Improving rural livelihoods via exploring carbon sequestration and trading opportunities in PNG's coffee industry

A photograph of an agriculturalist's hands picking coffee beans.
18 October 2021

The PNG Government has begun to develop policies to encourage greater agricultural production in order to attain and maintain national income security after the end of mining and liquefied natural gas (LNG) booms. Enhancing agricultural food production has been identified as a priority in the current Medium-Term Development Plan III (2018-2022), National Development Plan (2016-2030) and Vision 2050.  

As part of these plans, a number of key developments must take place. These include:

  • Expanding social protection measures to build local food system resili ence and monitor local food prices for early warning signs of reduced access and/or availability.
  • Future-proofing food value chains by facilitating local supply of nutritious food.
  • Using agriculture and fisheries to deliver sustainable social protection outcomes and enhance agency of local communities and regional players in decision-making.

In order for these goals to be realised, the downward trend in agricultural productivity must be halted, new markets (both domestic and international) must be identified, and new products must be introduced and commercialisation opportunities must be explored. To achieve improved productivity, farmers must be able to explore new technologies, inputs, and management. This is unlikely to occur if farmers lack higher levels of disposable income to invest in these new options. Incomes are unlikely to rise without significant improvement in either agricultural commodity prices or some form of additional income from existing agricultural activities.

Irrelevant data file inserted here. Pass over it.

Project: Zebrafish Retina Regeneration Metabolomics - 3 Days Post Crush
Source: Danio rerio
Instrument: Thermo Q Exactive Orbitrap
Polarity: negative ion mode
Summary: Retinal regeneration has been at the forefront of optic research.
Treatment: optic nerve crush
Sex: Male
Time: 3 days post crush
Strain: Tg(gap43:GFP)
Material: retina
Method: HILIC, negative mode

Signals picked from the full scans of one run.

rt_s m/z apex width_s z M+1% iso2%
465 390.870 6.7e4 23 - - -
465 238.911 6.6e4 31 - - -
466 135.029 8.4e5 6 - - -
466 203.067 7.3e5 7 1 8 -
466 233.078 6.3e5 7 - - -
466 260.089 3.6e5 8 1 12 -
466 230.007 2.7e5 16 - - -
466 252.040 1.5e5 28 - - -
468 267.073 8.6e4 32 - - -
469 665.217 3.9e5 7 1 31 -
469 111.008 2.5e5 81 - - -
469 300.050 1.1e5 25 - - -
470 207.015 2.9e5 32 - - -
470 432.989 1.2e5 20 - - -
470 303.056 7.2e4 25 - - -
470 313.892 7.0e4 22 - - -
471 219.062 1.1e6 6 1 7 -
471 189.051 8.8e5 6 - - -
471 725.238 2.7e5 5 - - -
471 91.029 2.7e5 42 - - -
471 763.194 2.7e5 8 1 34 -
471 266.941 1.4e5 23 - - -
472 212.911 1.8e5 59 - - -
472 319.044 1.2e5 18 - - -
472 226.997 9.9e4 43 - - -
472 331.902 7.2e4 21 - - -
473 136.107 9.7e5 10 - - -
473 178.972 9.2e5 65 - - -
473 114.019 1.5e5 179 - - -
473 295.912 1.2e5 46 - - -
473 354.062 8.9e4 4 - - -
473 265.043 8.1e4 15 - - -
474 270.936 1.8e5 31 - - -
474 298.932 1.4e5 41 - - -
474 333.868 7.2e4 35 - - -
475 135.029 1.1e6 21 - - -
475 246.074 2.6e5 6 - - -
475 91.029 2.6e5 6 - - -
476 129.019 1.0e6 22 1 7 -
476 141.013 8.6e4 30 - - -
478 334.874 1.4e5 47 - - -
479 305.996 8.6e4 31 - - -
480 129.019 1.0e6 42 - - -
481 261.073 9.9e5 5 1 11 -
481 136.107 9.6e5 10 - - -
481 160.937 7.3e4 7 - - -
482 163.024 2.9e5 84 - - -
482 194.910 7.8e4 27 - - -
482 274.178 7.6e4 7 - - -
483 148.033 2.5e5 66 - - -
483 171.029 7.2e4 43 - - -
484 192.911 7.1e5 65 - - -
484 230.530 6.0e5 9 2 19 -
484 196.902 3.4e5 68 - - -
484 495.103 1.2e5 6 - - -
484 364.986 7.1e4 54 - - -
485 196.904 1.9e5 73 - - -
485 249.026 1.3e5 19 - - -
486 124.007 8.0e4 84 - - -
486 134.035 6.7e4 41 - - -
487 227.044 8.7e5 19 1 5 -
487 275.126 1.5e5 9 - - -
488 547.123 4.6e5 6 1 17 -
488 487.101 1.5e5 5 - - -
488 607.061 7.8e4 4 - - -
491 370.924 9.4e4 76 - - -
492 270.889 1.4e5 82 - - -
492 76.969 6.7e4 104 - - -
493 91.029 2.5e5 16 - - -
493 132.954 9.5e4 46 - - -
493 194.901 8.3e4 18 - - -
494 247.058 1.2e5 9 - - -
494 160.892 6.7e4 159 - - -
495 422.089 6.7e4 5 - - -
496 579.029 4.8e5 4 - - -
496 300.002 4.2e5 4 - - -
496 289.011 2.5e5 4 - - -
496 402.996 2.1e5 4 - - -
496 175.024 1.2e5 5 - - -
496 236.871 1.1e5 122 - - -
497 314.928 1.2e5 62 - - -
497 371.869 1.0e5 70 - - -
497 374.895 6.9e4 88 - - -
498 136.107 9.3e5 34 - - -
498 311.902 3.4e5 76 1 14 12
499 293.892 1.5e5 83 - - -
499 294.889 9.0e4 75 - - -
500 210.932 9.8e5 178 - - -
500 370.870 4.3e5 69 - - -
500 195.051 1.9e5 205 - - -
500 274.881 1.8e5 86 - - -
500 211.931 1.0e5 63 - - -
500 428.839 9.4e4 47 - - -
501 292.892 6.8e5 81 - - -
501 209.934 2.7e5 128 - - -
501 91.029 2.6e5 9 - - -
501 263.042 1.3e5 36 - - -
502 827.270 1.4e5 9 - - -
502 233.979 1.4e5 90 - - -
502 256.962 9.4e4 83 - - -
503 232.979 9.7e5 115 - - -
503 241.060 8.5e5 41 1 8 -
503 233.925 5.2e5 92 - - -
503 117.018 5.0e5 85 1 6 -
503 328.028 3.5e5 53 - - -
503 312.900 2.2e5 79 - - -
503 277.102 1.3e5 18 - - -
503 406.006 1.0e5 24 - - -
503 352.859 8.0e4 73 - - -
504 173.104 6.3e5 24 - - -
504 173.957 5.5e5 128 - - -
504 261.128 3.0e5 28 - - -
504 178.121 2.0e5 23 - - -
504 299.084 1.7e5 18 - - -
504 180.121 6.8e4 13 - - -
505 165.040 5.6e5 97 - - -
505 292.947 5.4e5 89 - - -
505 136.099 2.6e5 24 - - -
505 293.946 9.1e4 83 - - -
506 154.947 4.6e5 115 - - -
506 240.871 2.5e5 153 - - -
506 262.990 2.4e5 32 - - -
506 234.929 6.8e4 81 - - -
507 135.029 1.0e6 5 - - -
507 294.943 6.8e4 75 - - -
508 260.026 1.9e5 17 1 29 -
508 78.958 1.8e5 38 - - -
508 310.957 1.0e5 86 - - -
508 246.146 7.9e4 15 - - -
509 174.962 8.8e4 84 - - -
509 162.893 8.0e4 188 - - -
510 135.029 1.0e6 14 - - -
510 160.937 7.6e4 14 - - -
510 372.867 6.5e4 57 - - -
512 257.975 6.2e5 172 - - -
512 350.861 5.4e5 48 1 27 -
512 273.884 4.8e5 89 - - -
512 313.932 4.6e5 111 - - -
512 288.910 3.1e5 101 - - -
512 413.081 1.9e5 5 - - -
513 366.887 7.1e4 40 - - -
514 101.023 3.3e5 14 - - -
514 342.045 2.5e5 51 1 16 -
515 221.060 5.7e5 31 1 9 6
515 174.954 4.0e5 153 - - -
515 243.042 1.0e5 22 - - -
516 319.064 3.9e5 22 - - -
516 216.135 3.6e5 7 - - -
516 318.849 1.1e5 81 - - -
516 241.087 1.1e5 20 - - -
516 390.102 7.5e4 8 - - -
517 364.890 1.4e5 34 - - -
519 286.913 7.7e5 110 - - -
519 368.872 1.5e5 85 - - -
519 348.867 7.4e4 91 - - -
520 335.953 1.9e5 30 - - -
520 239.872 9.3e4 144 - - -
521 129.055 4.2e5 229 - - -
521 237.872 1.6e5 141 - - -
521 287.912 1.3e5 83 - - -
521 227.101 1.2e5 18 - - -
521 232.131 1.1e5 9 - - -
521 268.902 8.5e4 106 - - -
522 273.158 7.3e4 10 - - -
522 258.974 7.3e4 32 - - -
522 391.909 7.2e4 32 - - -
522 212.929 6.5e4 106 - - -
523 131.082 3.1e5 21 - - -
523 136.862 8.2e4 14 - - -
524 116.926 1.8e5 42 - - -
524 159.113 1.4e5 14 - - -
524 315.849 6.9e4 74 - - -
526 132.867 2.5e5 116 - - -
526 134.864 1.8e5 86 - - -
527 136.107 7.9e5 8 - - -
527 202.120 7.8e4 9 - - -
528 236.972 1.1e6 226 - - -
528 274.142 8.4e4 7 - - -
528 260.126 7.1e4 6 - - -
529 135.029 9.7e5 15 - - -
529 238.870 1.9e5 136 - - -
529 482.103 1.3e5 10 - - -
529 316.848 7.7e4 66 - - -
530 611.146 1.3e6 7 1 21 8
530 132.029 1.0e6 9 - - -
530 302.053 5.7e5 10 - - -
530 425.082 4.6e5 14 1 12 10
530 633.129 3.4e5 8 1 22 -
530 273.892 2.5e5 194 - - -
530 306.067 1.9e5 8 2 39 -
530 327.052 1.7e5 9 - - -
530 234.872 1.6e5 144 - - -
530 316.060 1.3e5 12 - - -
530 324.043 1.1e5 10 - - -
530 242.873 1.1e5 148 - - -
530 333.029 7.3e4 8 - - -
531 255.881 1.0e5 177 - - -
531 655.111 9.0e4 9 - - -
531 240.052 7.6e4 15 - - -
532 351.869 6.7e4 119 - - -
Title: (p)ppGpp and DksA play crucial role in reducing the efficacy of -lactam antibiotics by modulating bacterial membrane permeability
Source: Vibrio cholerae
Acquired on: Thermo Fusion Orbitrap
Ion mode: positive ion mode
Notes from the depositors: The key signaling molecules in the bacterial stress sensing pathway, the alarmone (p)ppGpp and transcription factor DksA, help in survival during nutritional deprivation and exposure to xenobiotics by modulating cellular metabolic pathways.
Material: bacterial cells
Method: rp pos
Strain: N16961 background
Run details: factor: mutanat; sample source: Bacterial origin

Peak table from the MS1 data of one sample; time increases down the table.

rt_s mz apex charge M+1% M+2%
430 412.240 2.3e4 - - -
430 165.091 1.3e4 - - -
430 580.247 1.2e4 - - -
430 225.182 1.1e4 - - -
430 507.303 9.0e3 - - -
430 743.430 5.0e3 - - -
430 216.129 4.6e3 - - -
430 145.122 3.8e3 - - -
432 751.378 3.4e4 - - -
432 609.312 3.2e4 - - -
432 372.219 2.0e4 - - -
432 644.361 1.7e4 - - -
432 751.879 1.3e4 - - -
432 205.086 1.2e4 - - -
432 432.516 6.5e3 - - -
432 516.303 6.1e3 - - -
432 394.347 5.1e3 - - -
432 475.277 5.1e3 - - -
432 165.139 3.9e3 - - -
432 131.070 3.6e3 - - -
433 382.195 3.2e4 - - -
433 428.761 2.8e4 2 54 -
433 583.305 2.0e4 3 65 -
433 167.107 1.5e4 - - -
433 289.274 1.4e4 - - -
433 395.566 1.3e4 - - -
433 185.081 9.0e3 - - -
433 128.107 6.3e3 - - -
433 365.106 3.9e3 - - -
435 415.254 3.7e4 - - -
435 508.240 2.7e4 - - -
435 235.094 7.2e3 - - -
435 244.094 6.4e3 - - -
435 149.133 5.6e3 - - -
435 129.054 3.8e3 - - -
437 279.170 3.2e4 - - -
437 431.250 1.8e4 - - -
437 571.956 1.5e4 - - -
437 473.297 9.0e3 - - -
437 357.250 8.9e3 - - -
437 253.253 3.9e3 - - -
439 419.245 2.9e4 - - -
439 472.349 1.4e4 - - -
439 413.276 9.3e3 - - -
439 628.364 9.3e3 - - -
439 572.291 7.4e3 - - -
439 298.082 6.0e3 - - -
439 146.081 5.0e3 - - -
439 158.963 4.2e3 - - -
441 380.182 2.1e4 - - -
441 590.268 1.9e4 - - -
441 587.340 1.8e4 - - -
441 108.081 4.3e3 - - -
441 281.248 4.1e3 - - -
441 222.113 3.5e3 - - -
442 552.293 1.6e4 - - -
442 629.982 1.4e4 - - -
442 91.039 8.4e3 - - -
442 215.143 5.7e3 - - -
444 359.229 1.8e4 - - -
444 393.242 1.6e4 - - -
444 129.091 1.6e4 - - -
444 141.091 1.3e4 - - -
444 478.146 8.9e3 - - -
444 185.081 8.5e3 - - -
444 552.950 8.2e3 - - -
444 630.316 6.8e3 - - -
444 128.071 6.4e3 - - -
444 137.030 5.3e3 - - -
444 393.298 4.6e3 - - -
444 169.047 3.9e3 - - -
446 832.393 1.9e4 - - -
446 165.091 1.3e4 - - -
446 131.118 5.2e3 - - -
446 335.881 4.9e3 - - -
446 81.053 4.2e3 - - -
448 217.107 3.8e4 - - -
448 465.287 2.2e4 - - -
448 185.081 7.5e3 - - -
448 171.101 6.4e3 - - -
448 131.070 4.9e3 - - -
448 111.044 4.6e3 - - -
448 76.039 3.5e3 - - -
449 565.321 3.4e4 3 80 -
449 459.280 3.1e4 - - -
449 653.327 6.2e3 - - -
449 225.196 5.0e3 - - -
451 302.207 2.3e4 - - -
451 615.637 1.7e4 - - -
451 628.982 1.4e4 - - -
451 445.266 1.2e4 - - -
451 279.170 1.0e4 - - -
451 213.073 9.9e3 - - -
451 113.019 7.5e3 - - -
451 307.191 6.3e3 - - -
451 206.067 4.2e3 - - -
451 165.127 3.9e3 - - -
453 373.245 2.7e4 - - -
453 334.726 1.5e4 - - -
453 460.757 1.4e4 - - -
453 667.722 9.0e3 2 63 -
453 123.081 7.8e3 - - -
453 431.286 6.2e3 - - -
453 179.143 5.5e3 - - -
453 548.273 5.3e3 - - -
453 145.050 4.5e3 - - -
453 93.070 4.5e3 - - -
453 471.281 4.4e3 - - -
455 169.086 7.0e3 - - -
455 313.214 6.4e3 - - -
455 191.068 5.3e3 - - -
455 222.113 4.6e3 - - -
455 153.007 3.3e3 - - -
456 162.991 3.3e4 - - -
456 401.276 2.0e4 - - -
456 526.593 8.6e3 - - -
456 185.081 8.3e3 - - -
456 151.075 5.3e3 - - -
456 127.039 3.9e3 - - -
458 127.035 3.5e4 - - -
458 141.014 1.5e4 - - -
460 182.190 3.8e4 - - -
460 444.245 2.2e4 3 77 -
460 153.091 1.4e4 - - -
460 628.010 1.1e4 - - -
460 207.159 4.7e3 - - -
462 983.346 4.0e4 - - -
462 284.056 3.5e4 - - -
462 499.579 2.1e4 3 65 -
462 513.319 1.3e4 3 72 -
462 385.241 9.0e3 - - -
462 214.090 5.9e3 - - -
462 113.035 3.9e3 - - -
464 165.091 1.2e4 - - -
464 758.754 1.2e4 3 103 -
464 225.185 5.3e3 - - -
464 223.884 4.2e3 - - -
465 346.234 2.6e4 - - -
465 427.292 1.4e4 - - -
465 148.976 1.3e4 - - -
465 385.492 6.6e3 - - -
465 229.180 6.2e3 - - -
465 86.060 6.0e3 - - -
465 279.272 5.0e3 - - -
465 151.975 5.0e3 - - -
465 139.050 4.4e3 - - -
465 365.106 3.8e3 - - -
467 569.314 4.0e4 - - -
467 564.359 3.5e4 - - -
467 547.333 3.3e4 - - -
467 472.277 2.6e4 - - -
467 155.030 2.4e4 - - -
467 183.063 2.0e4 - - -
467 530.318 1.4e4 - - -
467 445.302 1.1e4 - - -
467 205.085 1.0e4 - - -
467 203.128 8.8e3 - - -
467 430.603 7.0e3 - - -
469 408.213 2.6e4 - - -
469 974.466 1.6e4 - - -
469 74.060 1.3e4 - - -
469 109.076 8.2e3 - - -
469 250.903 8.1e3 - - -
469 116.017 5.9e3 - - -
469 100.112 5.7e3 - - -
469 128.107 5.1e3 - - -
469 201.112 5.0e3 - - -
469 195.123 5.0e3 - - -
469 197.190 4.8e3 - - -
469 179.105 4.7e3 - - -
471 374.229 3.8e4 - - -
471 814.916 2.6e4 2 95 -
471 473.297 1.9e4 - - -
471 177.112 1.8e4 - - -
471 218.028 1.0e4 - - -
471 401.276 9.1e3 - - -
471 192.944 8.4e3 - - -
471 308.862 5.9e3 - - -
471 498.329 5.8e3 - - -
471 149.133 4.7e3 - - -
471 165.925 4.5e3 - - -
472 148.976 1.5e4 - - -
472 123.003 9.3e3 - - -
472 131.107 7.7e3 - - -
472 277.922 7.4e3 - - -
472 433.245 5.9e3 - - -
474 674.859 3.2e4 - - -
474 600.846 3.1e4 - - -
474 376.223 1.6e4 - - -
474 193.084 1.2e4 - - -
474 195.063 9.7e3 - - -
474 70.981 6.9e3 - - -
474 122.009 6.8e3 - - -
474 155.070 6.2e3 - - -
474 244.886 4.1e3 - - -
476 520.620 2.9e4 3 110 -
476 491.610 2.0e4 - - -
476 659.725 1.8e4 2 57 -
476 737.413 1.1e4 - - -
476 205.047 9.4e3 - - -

This project will examine the prospect of the establishment of carbon sequestration and trading with smallholder PNG coffee growers and the broader coffee industry as a way of generating further income. This income could support improved food security outcomes from enhanced social security in rural communities. 

If access to trading markets are possible, then improvements in rural livelihoods could also flow back into improved agricultural practices and thus further improve productivity. By working with the Coffee Industry in this project, we are establishing robust methods for establishing sequestration values, and examining how carbon trading could be realised from both scientific (i.e. measurements, monitoring, and validation) and policy perspectives.

The project will achieve three key objectives:

  • The establishment of a robust baseline rate of carbon accumulation in Arabica coffee trees, in order to allow the determination of a robust estimate of cost/benefit.
  • The examination of governing/legislative frameworks required to establish an independent international trading scheme for PNG smallholder farmers.
  • The examination of the capacity building and training required to ensure carbon certification and accreditation with PNG smallholders?


Partners: ANU, Sustineo, Roots Organic Products Inc., Fairtrade, Natural Carbon, University of Goroka 

Funding Agency: DFAT